Australia's Premier Equestrian Event
14 to 17 November 2019

Aus3de Bound

Aus3de Bound

So we’ve finally made it to the Australian 3 Day Event…well almost. We’re about half way through our nine hour drive as I write this blog post. You know you’re in the country when you’ve seen more tractors than cars in the last hour!

We’ve had a surprisingly smooth final lead up to Adelaide with Bentley. His fitness is spot on, his coat and condition are exactly where I’d hoped they would be and he really seems to be enjoying his work at the moment. We had our final run in the 3* at Albury the other week over a tough course so all systems are go for what is hopefully a strong performance this week.

I’m also grateful to have been given the opportunity to ride Spider in the Stuart Tinney Cross Country Masterclass on Saturday 4:30-5:15pm in the Main Arena, so he’s coming along with Bentley for the experience. 


Following the masterclass I’ll be heading over to the Horseland Trade Stand for a meet & greet if anyone wants to come and say hello. 

Just wanted to say a big thank you to everyone who has sent through questions for me to answer in my blog through my social media. I’ll do my best to combine the most common questions into some answers here.

We had a heap of questions around nerves, particularly nerves in the warm up. This is something I’ve battled with my entire career so if it’s something that you’ve grappled with then don’t worry, you’re not the only one! The difficulty is that although you learn to cope with them better as your career progresses, the pressure at a big event like Adelaide only magnifies what you’re already dealing with. The most effective strategy I’ve found is this – make an imperfect plan! I used to get the most stressed when things would go wrong or I would start to feel physically nervous. But the fact is, I’ve never competed in an event where everything has gone perfectly according to plan or I haven’t felt nervous. So providing I make it part of my plan, then when it does happen, everything is still going according to plan and I don’t get so stressed!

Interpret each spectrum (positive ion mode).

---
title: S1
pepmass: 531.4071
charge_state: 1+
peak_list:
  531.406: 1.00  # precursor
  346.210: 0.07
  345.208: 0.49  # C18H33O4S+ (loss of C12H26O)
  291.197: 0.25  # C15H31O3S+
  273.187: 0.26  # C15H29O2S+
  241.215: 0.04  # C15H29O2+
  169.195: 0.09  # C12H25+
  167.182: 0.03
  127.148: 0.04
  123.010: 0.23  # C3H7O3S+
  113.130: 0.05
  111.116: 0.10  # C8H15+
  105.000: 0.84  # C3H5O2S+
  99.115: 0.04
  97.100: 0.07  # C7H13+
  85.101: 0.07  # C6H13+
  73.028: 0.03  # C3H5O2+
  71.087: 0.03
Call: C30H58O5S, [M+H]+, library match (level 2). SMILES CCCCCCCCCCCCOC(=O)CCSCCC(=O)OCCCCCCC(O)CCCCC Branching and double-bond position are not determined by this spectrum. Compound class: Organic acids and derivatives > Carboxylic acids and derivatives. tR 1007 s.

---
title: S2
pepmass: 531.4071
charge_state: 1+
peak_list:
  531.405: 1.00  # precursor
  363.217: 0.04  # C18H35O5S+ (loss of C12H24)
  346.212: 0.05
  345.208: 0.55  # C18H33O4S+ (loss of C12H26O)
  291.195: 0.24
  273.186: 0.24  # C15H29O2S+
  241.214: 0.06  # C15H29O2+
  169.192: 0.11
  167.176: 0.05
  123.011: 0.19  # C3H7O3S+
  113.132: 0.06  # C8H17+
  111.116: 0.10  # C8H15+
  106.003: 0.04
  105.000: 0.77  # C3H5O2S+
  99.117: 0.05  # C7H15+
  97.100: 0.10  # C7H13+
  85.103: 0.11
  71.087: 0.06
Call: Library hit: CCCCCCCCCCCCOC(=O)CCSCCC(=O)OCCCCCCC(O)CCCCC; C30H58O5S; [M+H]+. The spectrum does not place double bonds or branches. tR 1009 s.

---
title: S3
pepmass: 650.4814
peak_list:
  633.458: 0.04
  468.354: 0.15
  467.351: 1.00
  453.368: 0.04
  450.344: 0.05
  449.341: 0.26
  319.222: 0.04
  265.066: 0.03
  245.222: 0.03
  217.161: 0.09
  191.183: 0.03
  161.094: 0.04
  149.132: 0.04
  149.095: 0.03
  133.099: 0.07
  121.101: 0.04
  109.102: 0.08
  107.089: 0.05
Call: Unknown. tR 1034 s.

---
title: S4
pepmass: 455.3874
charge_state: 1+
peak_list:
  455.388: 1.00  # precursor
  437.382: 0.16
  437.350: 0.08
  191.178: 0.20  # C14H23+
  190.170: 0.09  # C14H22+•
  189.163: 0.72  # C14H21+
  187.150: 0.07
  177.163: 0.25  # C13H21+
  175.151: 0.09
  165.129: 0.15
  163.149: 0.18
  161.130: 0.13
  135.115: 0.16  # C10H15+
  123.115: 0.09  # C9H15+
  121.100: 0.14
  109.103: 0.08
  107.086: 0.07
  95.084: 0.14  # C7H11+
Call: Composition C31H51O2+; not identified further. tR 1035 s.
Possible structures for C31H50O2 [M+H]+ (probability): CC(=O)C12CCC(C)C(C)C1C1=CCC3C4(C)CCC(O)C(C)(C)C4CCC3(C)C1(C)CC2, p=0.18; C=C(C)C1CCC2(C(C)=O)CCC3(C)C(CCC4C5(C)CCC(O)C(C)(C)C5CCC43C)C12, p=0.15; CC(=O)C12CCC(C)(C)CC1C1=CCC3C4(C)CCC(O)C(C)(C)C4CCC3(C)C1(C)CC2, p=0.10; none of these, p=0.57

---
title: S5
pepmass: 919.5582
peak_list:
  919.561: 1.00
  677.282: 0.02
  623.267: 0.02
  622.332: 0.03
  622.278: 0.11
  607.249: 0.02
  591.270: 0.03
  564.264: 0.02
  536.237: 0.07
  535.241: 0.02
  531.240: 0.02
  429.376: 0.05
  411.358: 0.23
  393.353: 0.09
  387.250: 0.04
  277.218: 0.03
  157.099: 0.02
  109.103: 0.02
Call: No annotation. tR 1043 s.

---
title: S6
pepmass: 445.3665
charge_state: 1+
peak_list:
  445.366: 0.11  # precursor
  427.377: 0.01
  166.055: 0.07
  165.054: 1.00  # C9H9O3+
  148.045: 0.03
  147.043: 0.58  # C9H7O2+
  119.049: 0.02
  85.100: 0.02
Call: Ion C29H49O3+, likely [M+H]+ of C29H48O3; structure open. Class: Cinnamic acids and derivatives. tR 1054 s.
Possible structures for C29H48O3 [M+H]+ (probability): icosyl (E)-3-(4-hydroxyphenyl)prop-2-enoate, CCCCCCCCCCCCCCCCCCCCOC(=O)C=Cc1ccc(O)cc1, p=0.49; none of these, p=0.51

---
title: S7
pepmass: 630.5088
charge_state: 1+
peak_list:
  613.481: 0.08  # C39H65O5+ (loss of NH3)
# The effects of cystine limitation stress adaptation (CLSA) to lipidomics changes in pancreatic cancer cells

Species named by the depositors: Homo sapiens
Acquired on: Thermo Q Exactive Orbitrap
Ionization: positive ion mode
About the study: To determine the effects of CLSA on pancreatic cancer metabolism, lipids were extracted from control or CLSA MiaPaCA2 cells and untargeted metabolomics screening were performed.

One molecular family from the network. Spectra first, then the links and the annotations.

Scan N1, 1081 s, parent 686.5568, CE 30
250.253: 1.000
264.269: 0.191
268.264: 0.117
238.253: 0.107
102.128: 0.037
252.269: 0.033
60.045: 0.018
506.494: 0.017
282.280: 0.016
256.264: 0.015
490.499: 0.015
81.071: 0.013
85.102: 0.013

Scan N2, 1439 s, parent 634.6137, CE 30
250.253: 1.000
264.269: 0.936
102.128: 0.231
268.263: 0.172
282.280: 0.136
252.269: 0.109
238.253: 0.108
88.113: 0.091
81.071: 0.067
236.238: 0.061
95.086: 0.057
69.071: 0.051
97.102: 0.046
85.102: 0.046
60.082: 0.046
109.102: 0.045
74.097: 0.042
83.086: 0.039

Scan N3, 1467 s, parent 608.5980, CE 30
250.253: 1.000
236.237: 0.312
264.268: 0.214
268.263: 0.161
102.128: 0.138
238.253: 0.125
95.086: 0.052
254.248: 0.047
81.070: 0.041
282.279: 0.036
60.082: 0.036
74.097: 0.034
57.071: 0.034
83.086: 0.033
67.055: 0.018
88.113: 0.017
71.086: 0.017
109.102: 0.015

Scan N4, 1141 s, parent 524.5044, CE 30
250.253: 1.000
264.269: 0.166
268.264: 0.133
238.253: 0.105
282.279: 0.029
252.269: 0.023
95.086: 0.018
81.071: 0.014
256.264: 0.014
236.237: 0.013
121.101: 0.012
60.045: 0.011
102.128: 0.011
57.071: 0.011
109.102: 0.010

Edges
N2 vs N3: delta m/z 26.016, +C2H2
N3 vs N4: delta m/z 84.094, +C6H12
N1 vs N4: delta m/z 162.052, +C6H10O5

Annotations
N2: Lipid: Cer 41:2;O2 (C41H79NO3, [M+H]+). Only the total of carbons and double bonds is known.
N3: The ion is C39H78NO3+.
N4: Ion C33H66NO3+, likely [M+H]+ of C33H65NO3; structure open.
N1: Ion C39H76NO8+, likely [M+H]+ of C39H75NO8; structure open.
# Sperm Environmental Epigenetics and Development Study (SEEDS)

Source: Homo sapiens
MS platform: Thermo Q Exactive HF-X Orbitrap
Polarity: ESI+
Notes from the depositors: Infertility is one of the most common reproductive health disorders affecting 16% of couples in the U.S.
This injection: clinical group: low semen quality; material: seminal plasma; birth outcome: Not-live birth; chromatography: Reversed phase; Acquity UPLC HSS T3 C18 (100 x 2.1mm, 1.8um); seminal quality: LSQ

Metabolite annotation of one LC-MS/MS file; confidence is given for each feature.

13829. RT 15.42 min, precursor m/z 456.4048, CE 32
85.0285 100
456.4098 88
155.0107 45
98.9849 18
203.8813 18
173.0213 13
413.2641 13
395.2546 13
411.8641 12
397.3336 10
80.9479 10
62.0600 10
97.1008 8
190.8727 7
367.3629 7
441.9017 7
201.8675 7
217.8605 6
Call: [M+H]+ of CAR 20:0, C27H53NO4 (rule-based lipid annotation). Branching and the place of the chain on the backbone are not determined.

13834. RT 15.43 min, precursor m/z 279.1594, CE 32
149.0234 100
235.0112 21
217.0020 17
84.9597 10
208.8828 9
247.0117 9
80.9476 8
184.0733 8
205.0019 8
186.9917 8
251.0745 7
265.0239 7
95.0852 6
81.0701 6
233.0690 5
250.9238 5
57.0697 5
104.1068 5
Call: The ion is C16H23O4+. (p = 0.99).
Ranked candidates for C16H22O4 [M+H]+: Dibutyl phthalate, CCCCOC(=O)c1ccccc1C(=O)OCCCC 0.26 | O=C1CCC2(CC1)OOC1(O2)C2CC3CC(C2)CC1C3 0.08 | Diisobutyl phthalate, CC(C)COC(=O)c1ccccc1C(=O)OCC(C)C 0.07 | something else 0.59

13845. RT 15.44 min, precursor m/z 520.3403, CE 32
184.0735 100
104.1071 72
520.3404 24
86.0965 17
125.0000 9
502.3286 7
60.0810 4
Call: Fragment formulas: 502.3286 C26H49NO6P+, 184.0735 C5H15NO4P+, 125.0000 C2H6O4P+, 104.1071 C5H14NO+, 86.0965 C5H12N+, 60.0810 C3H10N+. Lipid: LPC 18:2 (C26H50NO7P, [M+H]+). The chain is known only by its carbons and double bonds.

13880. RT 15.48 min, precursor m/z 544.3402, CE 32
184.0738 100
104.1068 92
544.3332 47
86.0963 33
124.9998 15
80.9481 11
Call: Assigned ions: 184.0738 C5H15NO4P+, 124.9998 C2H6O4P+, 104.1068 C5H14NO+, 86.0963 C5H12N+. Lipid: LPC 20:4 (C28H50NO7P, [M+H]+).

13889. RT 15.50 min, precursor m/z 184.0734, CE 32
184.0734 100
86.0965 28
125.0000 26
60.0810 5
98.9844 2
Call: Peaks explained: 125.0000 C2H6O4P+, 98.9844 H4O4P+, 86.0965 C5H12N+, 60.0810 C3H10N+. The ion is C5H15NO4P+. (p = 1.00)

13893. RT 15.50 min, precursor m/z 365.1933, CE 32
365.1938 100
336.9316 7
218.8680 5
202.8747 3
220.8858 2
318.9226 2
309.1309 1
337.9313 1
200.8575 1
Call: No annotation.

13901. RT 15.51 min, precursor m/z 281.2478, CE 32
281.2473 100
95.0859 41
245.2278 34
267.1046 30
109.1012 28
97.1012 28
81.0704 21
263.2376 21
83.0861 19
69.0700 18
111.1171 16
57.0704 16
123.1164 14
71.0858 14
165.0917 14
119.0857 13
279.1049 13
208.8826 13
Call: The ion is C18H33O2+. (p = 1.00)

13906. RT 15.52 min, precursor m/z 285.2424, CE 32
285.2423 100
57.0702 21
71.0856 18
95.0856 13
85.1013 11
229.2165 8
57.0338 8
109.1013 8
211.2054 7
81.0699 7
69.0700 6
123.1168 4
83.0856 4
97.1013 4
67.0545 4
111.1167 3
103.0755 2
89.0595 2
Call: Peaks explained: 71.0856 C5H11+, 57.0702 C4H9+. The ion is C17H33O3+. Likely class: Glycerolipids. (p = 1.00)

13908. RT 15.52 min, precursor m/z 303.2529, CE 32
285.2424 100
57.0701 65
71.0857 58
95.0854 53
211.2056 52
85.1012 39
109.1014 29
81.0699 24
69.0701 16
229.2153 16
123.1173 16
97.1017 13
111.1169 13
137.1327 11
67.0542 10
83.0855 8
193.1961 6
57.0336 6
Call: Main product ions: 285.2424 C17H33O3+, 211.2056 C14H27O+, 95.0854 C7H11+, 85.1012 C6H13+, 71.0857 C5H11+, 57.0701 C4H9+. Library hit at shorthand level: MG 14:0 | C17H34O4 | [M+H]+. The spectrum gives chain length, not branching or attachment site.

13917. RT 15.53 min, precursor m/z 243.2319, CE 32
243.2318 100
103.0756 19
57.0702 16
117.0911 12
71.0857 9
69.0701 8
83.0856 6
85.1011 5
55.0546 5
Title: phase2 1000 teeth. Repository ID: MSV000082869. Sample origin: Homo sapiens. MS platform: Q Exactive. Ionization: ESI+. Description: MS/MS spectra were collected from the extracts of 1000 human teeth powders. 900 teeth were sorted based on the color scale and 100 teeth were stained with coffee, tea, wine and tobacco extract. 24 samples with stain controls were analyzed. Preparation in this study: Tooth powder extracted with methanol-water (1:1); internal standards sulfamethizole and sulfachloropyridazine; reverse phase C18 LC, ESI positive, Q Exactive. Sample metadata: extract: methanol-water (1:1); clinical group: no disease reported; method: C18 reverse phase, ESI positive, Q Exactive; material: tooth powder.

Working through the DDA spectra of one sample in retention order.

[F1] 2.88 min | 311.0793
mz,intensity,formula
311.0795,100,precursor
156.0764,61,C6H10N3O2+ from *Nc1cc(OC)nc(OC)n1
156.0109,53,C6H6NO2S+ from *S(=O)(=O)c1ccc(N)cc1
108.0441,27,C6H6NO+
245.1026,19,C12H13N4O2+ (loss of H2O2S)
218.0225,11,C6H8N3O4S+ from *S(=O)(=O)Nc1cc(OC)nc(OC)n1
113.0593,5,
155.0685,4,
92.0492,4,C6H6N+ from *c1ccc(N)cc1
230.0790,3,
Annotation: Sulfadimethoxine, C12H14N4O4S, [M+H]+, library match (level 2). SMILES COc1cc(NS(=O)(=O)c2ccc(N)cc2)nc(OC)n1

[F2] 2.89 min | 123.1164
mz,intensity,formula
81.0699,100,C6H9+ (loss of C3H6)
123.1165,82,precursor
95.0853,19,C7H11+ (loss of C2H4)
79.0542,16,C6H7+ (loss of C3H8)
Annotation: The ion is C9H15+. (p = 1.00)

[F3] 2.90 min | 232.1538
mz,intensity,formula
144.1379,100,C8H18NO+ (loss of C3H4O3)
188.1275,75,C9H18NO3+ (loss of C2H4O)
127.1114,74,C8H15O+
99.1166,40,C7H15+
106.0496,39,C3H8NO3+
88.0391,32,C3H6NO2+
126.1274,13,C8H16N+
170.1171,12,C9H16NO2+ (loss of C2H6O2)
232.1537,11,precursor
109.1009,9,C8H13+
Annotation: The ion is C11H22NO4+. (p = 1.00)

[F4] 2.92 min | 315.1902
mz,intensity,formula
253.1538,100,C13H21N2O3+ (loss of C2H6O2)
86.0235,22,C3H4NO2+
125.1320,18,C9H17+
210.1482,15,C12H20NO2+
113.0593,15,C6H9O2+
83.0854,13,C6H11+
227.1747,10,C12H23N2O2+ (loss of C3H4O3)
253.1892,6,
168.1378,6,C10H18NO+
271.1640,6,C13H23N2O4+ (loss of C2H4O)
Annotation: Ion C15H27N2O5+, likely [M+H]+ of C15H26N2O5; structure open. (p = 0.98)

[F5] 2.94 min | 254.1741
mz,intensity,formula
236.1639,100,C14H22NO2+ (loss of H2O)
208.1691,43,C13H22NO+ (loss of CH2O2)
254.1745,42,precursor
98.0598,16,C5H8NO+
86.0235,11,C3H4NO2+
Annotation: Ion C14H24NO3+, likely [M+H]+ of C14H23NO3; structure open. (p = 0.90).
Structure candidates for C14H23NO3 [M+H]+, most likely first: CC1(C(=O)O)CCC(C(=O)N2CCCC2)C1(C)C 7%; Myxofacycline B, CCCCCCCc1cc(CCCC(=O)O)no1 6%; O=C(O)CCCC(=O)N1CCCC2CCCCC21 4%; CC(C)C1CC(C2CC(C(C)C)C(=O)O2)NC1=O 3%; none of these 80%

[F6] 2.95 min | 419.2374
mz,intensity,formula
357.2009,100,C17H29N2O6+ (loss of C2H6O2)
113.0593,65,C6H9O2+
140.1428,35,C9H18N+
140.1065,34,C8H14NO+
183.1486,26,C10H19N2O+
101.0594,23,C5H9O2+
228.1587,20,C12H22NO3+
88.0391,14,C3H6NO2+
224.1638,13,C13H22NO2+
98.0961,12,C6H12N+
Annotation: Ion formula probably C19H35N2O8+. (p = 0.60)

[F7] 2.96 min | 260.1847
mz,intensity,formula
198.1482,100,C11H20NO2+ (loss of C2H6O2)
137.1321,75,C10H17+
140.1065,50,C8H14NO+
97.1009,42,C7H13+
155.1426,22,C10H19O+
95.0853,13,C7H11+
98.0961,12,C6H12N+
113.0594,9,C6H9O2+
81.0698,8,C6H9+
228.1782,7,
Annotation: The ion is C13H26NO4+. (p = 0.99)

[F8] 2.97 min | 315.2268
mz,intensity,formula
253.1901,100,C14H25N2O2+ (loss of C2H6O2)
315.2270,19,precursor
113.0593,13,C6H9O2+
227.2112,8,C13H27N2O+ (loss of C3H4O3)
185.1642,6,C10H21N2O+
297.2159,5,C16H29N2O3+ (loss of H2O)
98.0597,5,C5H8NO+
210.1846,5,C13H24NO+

We had some more questions about what we would do different for an important event like Adelaide that we wouldn’t normally do. One of the things that springs to mind is to work with your farrier a few months out to make sure that the shoeing cycle your horse is on doesn’t clash with the event. Ideally, if you can work it so that your horse is seen a week out from the event then you’ll have nice, tight shoes without cutting it too fine. The length of travel is a consideration too. We prefer to do the whole trip in one go as not to risk unloading the horses in a strange area half way that may not be properly fenced should one of them get away from you. But a long trip does take a bit out of them physically, so we make sure that we preload each horse with vitamin & mineral, amino acid & electrolyte paste we make up with supplements from Hi Form, which we find really helps. 


For Bentley we usually do our last gallop the weekend before the event. He’s naturally a fit horse being 70% thoroughbred so we don’t need to put in the miles like some of the heavier warmbloods. Some people do have their final gallop three days out from cross country day though, to use up older red blood cells & ensure that the horse’s spleen has a full stock of new, healthy cells to use as they’re coming out of the start box. 

Finally, we had some questions about how you qualify for Adelaide. I can’t deny, it’s really confusing!! Next year the FEI is implementing a new grading system which hopefully should make it easier to understand, but for now, I’ll try to explain is as clearly as I can. 

In FEI Eventing, there are essentially two different types of competitions. Events that have a long cross country course (CCI) and events with a short cross country course (CIC). The 2* and 4* class at Adelaide are long courses and the 3* class is a short course. If you want to compete in the 2* class which is a long course, you’ll need to have completed two short 2*’s and one long 1*. 

If you complete the 2* at Adelaide, you’d then be qualified to do the 3* level at Adelaide the following year. 

The 4* is much harder where you have to have completed two long 3*’s & three short 3*’s. 

All of these qualifying runs need to be achieved with minimum dressage score, show jumping and cross country faults. Simply finishing the event isn’t enough! 

We’re only an hour away from Adelaide now & I can’t wait to check out the course. I’ll be posting regularly on my Facebook and Instagram pages throughout the event for anyone who wants to see this fantastic event from the inside out!